Marcus Junius Brutus

Definition

Marcus Junius Brutus (85-42 BCE) was a Roman politician and a leading figure in the assassination of Julius Caesar in 44 BCE. Although he was granted amnesty after the Ides of March, a new civil war soon broke out. Brutus committed suicide after he had been defeated by the forces of Mark Antony and Octavian at the Battle of Philippi 42 BCE.

More about: Marcus Junius Brutus

Timeline

  • 85 BCE - 42 BCE
    Life of Marcus Junius Brutus.
  • 58 BCE
    Marcus Junius Brutus accompanies Cato the Younger to Cyprus.
  • 53 BCE
    Marcus Junius Brutus begins his political career as quaestor.
  • 48 BCE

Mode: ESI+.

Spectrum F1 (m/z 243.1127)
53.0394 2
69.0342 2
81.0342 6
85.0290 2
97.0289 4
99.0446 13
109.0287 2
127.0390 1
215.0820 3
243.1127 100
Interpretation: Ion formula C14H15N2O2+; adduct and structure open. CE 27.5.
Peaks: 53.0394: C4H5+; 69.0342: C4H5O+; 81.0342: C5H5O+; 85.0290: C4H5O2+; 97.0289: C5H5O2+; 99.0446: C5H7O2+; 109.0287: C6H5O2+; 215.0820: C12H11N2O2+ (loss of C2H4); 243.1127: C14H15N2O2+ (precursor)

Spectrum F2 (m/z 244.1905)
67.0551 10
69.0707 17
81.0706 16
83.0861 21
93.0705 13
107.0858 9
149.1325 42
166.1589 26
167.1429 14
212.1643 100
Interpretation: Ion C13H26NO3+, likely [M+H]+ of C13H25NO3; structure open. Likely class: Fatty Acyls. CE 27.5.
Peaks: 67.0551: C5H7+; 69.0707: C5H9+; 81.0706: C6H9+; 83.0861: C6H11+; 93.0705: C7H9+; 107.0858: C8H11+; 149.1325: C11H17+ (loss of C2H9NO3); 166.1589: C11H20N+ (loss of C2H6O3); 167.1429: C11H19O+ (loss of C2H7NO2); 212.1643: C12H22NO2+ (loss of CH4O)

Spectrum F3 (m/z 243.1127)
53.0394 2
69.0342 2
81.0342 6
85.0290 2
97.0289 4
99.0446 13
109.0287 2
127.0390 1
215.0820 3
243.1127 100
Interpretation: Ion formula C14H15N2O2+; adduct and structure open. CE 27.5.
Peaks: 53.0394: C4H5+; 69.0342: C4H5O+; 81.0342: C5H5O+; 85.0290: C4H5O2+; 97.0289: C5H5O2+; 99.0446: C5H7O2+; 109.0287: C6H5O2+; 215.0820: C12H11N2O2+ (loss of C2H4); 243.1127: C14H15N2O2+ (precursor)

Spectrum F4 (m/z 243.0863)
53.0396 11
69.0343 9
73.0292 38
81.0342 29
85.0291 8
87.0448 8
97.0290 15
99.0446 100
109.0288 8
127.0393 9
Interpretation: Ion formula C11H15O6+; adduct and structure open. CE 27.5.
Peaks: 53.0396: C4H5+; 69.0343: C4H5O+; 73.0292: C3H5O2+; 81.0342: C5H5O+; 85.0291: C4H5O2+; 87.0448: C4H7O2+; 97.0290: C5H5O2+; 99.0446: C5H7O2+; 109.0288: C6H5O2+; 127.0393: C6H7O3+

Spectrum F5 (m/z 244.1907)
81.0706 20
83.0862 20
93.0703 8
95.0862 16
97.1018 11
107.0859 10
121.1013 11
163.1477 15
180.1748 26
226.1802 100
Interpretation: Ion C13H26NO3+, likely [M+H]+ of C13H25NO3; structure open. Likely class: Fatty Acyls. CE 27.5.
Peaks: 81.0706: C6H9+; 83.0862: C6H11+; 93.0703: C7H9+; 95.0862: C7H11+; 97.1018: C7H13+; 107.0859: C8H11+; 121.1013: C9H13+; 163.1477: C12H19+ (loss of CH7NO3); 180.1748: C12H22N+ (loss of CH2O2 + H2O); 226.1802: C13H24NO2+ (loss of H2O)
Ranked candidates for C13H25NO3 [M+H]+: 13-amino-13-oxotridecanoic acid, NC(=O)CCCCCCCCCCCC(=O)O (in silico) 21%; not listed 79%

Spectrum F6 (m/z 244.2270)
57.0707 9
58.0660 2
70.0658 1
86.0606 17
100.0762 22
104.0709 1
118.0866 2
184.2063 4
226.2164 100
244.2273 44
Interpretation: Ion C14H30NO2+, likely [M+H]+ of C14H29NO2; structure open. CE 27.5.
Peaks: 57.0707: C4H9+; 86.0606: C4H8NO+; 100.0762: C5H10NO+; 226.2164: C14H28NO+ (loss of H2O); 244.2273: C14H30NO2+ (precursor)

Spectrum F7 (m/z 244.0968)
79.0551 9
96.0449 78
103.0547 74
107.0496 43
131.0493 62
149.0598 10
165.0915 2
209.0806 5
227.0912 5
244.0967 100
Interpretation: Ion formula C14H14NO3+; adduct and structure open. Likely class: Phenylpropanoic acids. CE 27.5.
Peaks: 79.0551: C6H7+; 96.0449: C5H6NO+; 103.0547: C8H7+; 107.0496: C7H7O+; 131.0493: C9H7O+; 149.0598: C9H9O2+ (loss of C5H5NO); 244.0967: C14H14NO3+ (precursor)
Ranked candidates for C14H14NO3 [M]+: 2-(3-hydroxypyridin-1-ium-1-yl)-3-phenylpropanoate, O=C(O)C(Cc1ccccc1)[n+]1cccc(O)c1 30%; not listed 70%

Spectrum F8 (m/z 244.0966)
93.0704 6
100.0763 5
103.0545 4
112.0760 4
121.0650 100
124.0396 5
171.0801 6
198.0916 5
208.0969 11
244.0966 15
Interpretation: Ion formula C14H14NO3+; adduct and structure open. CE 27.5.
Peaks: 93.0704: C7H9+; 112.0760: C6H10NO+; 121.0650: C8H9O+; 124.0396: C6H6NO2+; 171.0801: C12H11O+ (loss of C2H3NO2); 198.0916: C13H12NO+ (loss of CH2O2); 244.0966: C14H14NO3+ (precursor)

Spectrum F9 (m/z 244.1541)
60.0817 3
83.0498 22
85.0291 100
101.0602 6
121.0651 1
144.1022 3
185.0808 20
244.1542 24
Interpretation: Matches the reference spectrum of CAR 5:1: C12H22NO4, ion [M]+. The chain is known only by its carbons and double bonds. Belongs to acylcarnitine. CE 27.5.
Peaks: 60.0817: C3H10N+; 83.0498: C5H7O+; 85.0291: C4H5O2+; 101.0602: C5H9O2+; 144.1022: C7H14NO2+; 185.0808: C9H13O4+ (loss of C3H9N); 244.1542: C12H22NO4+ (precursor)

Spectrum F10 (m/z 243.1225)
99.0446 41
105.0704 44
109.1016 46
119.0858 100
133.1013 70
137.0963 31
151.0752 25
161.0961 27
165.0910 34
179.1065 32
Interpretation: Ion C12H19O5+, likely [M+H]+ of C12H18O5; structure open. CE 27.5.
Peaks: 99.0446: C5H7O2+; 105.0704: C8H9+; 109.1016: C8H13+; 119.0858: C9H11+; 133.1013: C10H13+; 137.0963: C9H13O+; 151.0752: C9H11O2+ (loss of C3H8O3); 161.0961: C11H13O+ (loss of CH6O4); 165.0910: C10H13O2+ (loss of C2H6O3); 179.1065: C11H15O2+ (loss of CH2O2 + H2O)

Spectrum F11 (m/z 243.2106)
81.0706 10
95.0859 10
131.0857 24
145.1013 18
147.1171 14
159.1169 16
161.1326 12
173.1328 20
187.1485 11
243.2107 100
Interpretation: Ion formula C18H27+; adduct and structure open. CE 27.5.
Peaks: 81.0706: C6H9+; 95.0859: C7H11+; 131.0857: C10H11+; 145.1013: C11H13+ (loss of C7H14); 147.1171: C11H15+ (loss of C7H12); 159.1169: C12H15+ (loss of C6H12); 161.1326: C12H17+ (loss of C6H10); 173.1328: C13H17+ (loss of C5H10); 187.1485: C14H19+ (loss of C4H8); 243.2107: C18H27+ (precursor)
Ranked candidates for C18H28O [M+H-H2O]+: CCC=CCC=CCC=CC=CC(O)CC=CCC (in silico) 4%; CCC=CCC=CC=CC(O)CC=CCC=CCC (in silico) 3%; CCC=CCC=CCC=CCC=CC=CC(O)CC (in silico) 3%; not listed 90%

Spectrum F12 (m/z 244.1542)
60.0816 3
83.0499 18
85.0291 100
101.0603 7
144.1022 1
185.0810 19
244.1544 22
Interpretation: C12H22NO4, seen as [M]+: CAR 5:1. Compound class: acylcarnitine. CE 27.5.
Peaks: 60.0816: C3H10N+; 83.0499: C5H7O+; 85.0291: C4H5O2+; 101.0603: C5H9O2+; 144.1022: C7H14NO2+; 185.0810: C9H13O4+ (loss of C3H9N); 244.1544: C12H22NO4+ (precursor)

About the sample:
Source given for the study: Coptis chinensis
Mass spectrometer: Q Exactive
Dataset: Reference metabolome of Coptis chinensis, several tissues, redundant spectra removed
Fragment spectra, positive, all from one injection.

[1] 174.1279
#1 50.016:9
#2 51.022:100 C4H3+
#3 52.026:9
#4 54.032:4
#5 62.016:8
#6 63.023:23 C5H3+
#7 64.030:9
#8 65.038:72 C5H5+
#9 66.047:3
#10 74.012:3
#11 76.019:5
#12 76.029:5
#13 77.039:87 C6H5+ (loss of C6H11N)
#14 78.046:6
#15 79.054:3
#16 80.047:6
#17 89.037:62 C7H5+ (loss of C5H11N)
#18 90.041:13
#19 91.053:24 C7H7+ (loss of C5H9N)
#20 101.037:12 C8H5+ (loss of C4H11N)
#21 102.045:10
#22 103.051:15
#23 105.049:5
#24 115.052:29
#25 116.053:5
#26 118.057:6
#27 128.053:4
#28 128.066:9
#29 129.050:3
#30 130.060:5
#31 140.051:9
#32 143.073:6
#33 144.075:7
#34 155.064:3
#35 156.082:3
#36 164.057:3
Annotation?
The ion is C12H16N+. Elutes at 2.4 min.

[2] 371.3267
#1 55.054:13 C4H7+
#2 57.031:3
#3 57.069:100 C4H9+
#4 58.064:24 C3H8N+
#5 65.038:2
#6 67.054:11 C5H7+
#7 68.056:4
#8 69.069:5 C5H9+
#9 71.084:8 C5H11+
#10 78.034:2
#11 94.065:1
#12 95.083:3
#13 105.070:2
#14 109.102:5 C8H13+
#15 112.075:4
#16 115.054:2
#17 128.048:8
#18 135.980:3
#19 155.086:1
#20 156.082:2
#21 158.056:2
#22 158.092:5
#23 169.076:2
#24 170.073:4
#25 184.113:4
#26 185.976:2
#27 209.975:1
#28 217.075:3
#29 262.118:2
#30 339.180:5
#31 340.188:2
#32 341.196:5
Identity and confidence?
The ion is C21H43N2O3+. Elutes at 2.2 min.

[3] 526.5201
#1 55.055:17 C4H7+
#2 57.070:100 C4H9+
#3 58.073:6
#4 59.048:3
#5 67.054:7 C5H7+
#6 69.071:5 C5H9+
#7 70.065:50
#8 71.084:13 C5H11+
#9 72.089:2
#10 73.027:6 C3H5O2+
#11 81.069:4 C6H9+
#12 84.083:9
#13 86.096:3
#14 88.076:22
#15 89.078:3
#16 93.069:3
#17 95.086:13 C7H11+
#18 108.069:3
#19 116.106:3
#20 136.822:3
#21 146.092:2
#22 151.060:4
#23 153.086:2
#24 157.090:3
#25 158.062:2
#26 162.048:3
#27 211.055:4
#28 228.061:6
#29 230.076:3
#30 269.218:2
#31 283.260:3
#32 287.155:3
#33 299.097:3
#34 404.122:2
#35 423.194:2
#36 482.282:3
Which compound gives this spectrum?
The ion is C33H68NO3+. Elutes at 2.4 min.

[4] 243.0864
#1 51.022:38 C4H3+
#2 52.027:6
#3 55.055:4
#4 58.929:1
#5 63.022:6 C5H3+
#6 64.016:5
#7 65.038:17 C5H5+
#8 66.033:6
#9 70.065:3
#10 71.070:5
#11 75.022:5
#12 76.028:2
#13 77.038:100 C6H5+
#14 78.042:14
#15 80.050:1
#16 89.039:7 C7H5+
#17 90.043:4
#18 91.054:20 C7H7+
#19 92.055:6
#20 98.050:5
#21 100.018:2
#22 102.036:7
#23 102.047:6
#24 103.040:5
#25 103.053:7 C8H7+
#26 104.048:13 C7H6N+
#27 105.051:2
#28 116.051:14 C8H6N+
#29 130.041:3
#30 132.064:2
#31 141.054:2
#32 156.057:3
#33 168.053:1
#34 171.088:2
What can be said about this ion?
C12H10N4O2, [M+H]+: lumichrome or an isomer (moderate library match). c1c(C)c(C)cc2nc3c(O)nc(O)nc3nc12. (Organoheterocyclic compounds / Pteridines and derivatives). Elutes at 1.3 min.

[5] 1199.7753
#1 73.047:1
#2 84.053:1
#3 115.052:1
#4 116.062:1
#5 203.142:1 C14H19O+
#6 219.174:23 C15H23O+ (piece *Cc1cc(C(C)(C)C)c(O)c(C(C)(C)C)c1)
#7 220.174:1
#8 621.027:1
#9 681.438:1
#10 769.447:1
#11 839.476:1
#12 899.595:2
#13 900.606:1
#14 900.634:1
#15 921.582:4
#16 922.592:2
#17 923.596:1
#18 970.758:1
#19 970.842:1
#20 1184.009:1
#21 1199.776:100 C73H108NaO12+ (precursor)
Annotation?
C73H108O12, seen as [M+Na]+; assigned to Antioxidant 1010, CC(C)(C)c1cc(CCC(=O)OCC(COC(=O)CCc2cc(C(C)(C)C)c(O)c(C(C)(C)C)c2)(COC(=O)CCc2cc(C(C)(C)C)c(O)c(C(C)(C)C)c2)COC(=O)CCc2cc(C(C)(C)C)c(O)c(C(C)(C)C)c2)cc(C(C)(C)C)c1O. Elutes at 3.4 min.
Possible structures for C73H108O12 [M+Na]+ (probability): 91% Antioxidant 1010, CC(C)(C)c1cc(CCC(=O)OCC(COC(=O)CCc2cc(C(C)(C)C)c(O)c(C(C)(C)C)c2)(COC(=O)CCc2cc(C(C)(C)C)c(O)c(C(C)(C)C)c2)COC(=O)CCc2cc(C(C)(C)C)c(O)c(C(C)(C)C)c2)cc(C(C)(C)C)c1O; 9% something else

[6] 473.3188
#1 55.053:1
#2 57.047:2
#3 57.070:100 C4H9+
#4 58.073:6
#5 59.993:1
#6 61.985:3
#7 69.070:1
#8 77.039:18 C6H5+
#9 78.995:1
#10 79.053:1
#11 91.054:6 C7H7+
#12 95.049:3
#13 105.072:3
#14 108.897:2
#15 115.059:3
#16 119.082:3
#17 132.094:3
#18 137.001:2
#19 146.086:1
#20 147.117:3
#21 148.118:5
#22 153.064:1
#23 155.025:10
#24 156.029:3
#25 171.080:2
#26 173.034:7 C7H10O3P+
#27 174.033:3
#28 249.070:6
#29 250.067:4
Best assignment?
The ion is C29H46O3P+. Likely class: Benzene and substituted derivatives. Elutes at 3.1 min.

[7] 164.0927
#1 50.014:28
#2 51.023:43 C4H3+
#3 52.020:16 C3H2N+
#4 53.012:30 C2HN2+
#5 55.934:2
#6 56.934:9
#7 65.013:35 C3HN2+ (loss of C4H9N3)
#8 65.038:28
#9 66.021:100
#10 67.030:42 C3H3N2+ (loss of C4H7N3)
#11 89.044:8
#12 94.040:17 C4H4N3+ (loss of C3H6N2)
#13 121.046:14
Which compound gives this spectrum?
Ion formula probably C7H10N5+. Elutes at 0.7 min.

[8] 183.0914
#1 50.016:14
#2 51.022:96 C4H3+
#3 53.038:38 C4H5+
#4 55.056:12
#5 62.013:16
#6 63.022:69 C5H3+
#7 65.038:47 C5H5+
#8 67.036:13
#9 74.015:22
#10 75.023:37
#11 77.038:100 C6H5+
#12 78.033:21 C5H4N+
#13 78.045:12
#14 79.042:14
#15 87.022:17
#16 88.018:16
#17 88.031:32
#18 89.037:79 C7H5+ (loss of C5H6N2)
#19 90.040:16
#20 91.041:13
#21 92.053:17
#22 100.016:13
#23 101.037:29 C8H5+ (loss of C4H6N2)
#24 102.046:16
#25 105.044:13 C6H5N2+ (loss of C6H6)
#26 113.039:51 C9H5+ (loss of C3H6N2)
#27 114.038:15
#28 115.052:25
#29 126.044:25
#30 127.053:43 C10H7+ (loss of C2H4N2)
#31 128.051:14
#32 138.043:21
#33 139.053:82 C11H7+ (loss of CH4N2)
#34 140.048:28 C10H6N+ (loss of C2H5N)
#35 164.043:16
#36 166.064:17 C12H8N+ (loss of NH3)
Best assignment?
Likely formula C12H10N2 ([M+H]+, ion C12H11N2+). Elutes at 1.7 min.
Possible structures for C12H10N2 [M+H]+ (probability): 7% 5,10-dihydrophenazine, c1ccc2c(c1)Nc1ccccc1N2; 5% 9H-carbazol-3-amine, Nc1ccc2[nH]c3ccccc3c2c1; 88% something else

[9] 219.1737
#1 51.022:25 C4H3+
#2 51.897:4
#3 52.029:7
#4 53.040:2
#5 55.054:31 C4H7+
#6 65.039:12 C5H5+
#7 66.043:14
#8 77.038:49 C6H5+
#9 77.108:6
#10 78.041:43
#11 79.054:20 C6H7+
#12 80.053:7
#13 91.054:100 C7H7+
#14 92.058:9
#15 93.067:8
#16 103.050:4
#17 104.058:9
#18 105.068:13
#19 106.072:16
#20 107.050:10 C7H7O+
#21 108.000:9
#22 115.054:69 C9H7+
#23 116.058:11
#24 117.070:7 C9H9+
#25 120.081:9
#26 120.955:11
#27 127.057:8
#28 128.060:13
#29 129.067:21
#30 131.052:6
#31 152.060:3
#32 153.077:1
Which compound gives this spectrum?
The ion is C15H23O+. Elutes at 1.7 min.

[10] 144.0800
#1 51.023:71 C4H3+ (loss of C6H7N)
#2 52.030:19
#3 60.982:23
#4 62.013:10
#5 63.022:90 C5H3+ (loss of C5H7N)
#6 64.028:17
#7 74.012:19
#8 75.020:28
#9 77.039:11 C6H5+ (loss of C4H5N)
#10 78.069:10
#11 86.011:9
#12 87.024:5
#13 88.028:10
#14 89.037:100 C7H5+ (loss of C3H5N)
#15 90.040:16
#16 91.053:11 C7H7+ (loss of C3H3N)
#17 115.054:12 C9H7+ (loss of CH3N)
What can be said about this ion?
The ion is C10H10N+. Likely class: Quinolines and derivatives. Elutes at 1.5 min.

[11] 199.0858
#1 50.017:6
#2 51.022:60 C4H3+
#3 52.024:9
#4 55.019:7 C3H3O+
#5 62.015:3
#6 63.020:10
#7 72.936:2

Caesar defeats Pompey (battle of Pharsalus); Pompey flees to Egypt and is killed by courtiers of Ptolemy XIII.
  • 44 BCE
    Caesar becomes dictator for life. On the 'Ides of March' (15th) he is killed by conspirators including Brutus and Cassius. Octavian, son of Caesars niece Atia, is posthumously adopted as his heir.
  • 42 BCE
    Octavian and Antony defeat Republicans under Brutus and Cassius at the Battle of Philippi (Greece).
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